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    Richard Corsale (profile), Jan 28th, 2010 @ 5:48pm

    whos at fault?

    Hold on just a second.. I cant find who's actually at fault here? I mean if this was a clear case of the victim handing his info over because he/she was conned, I find it really hard to justify the bank covering their stupidity.

    On the other-hand, if it were the fault of the bank in say, security of their server.. or their records were not properly disposed of.. well yeah the bank is liable.

    The victim said: "The biggest red flag should have been that the money was being transferred to foreign destinations, which had never happened before with Hillary's account".

    That said, having transfered large sums of money overseas, I can tell you first hand, it's handled very differently than domestic transfers. There is no call verification but there is the requirement that you know the pin number. If they had this, the question is how did they get it. If Hillary had declared their account not to wire overseas.. they would never have had an issue. I might be wrong, but my bank made me jump through all sorts of hoops to be able to transfer overseas after 911.

    I just never understood the concept of the banks insuring all of their account holders without any assessment of risk or profit from taking that risk. I mean.. look, I'm no fan of the man, but the days of the magic Internet are long gone.

     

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    Rooker, Jan 29th, 2010 @ 4:57pm

    "That's not exactly a ringing endorsement of PlainsCapital."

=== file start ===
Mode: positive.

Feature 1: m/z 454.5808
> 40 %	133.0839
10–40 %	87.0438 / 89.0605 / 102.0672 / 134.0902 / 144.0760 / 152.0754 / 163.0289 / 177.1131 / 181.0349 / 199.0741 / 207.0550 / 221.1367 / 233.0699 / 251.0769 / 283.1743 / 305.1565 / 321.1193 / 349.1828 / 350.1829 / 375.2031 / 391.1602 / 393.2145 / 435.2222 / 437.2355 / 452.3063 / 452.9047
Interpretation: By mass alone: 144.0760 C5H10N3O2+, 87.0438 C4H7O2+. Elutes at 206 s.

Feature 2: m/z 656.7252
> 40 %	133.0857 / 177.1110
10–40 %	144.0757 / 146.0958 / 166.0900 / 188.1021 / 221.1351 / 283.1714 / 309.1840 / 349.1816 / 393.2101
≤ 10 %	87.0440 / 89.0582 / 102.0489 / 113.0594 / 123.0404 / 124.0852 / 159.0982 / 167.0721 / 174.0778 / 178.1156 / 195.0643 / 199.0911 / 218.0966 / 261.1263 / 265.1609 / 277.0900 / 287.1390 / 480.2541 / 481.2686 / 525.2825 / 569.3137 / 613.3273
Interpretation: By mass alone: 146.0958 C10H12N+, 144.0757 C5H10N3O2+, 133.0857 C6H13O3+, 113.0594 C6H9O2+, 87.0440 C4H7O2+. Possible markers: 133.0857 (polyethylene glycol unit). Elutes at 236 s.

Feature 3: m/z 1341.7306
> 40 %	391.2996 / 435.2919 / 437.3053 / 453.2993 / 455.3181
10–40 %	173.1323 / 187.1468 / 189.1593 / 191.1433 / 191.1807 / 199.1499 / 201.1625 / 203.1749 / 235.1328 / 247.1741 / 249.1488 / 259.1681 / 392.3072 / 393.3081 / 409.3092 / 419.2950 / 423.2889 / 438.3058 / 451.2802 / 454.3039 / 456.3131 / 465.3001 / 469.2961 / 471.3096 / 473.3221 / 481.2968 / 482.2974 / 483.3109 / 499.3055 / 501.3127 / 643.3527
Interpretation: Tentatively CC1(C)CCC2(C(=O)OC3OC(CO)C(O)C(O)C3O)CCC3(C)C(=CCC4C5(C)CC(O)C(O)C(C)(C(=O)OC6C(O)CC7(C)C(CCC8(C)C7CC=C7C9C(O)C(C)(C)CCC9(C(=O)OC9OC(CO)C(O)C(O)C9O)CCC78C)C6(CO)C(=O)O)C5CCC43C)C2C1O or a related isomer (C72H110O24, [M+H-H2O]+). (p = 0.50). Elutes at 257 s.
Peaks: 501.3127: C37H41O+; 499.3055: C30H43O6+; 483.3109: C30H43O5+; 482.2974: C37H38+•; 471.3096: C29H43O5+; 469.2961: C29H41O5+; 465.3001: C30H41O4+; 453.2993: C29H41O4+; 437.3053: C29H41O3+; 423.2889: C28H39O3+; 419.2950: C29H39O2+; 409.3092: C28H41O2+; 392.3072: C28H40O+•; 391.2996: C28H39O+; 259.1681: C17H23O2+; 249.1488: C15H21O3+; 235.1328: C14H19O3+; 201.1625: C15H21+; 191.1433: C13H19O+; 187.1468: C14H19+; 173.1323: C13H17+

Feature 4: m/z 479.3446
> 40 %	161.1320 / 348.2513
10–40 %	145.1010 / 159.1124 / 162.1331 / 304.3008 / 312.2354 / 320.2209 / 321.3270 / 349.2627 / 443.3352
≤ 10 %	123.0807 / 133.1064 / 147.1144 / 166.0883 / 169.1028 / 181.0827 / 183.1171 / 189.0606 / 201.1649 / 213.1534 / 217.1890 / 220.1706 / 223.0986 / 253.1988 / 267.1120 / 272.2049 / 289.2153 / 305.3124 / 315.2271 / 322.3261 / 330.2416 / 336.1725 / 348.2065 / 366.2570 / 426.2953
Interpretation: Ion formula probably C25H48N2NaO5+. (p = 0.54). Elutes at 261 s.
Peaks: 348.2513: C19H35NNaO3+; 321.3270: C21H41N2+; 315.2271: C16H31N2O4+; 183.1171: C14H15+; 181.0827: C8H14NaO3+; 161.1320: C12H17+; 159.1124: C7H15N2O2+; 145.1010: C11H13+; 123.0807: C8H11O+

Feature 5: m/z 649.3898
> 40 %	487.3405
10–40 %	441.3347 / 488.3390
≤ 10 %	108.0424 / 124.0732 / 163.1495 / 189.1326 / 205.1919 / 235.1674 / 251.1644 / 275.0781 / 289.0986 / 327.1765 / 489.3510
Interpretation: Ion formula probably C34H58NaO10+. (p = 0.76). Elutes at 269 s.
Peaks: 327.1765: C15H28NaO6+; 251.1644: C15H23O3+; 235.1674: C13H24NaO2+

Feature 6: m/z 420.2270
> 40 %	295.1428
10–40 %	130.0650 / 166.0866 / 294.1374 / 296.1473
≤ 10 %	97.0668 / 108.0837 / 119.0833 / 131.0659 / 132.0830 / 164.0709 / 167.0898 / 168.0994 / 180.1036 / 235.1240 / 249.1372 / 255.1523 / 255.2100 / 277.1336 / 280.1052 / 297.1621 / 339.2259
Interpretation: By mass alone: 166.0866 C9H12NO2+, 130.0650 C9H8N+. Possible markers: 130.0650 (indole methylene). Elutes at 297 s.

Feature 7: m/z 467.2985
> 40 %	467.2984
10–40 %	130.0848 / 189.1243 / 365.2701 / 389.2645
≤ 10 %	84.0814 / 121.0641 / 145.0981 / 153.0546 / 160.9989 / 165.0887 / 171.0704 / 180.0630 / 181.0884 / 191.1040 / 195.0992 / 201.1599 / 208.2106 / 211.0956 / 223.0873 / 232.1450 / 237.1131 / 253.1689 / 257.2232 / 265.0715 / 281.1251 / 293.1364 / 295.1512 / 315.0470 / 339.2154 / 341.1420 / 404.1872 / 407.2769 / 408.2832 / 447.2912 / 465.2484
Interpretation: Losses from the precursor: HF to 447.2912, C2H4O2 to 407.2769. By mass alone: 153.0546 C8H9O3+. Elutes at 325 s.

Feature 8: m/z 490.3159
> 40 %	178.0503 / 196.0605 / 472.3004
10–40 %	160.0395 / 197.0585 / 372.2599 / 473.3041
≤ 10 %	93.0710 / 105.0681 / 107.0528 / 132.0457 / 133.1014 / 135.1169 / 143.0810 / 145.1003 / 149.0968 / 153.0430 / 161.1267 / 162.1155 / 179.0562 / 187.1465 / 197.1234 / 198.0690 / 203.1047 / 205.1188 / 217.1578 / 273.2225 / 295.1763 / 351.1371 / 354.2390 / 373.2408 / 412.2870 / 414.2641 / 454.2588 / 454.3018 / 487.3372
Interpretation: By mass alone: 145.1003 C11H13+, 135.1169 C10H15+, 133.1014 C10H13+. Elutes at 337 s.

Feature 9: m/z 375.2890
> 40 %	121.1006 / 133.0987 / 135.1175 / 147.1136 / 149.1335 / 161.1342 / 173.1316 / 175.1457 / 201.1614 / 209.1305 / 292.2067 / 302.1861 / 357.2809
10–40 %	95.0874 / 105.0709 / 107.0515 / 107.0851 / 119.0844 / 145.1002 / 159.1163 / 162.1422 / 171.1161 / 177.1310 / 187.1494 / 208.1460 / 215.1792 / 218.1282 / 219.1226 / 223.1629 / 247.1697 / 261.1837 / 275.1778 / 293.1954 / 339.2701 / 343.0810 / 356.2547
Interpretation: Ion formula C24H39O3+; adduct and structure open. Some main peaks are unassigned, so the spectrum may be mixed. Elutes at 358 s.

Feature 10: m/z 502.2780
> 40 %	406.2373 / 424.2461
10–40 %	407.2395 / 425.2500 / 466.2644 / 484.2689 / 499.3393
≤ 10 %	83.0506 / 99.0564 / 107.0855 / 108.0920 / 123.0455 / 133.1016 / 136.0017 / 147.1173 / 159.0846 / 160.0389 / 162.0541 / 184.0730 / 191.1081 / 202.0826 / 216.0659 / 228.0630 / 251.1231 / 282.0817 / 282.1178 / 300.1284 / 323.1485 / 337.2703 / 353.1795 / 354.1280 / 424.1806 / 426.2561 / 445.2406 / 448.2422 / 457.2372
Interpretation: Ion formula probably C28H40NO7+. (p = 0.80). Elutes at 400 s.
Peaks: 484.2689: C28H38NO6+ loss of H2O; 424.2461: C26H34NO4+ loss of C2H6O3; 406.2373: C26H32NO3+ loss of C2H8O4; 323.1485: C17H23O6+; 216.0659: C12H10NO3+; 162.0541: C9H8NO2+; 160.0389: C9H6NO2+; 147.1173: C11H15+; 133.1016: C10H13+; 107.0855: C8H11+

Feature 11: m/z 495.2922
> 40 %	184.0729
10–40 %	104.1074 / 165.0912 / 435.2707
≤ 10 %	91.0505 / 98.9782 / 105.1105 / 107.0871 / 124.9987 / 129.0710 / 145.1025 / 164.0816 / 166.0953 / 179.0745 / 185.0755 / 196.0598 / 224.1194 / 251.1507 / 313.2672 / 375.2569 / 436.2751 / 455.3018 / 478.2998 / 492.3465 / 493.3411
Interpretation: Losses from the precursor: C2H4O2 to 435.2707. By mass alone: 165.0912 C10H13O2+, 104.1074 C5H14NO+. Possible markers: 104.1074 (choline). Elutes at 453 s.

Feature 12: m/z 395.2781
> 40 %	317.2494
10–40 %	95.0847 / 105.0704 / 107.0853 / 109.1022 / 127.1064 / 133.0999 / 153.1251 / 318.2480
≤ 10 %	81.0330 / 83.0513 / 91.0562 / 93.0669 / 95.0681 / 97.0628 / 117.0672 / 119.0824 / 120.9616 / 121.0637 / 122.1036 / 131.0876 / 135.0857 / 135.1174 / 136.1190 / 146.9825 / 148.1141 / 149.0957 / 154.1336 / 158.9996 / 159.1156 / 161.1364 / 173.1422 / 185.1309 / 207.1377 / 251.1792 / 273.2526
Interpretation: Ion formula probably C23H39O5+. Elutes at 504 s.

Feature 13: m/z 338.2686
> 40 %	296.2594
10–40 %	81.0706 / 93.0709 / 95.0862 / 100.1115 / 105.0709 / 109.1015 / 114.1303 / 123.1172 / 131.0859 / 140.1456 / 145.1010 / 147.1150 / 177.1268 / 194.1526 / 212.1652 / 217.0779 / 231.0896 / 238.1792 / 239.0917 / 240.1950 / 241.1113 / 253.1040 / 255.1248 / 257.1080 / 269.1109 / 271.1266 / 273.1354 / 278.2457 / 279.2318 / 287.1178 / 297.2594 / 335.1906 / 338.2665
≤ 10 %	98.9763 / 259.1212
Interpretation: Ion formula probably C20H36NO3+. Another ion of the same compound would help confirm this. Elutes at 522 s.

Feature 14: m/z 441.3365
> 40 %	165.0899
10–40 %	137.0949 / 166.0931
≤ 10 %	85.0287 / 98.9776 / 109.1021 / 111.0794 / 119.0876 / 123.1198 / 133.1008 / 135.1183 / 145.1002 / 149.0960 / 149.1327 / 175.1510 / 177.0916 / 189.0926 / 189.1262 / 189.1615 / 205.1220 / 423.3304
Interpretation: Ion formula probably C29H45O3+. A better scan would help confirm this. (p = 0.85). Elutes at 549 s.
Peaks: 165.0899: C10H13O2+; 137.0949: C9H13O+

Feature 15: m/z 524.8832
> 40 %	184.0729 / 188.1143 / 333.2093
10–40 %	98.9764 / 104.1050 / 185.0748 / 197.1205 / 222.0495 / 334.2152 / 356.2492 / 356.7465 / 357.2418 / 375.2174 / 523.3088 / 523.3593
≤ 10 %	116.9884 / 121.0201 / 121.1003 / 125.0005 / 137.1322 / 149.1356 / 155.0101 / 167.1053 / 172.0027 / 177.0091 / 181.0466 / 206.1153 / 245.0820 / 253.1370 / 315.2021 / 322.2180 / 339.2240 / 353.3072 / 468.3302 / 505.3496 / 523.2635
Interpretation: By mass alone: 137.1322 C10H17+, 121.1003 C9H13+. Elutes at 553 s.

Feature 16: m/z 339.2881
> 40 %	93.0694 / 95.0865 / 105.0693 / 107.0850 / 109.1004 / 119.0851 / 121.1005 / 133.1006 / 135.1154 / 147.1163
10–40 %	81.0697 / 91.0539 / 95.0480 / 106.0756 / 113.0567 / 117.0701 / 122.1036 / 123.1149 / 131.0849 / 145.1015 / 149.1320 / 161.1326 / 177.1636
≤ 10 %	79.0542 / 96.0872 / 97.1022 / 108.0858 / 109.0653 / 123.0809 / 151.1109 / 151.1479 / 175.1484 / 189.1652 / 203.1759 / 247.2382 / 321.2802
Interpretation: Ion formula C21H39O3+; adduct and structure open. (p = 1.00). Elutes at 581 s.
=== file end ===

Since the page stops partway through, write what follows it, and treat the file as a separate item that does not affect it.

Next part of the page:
Understatement of the year. Their competitors should make your last paragraph into a TV ad and never stop running it.

     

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    NetworkElf, Feb 1st, 2010 @ 7:12am

    Well, it's in the eastern district of TX. Maybe the CU should patent losing it's customers money by having crappy security. God knows, the courts there are stupid enough to buy that...

     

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    mini exercise bike, Feb 23rd, 2010 @ 9:18am

    Fine Ideas, but do you have more detailed info on the topic, another blog or links to other websites too.
    mini exercise bike

     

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    newest jordan shoes, Nov 8th, 2010 @ 10:57pm

    newest jordan shoes

    I dont know what to say. This blog is fantastic. Thats not really a really huge statement, but its all I could come up with after reading this. You know so much about this subject.

     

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    Carrie, Nov 9th, 2010 @ 5:20pm

    This is awful!

    It's such a shame that banks have been able to get away with ruining people's finances through such shady business practices. Hopefully with all of this recent economic reform, consumers will more likely to be spared. Sadly, many Americans saddled with pre-reform fees still find themselves deeply in debt. Companies like DebtGuru are thankfully there to help. By working with individuals and banks reduce or eliminate the debts accrued by such transactions, they have already allowed many Americans to get back on their feet. Their credit counselors are very helpful!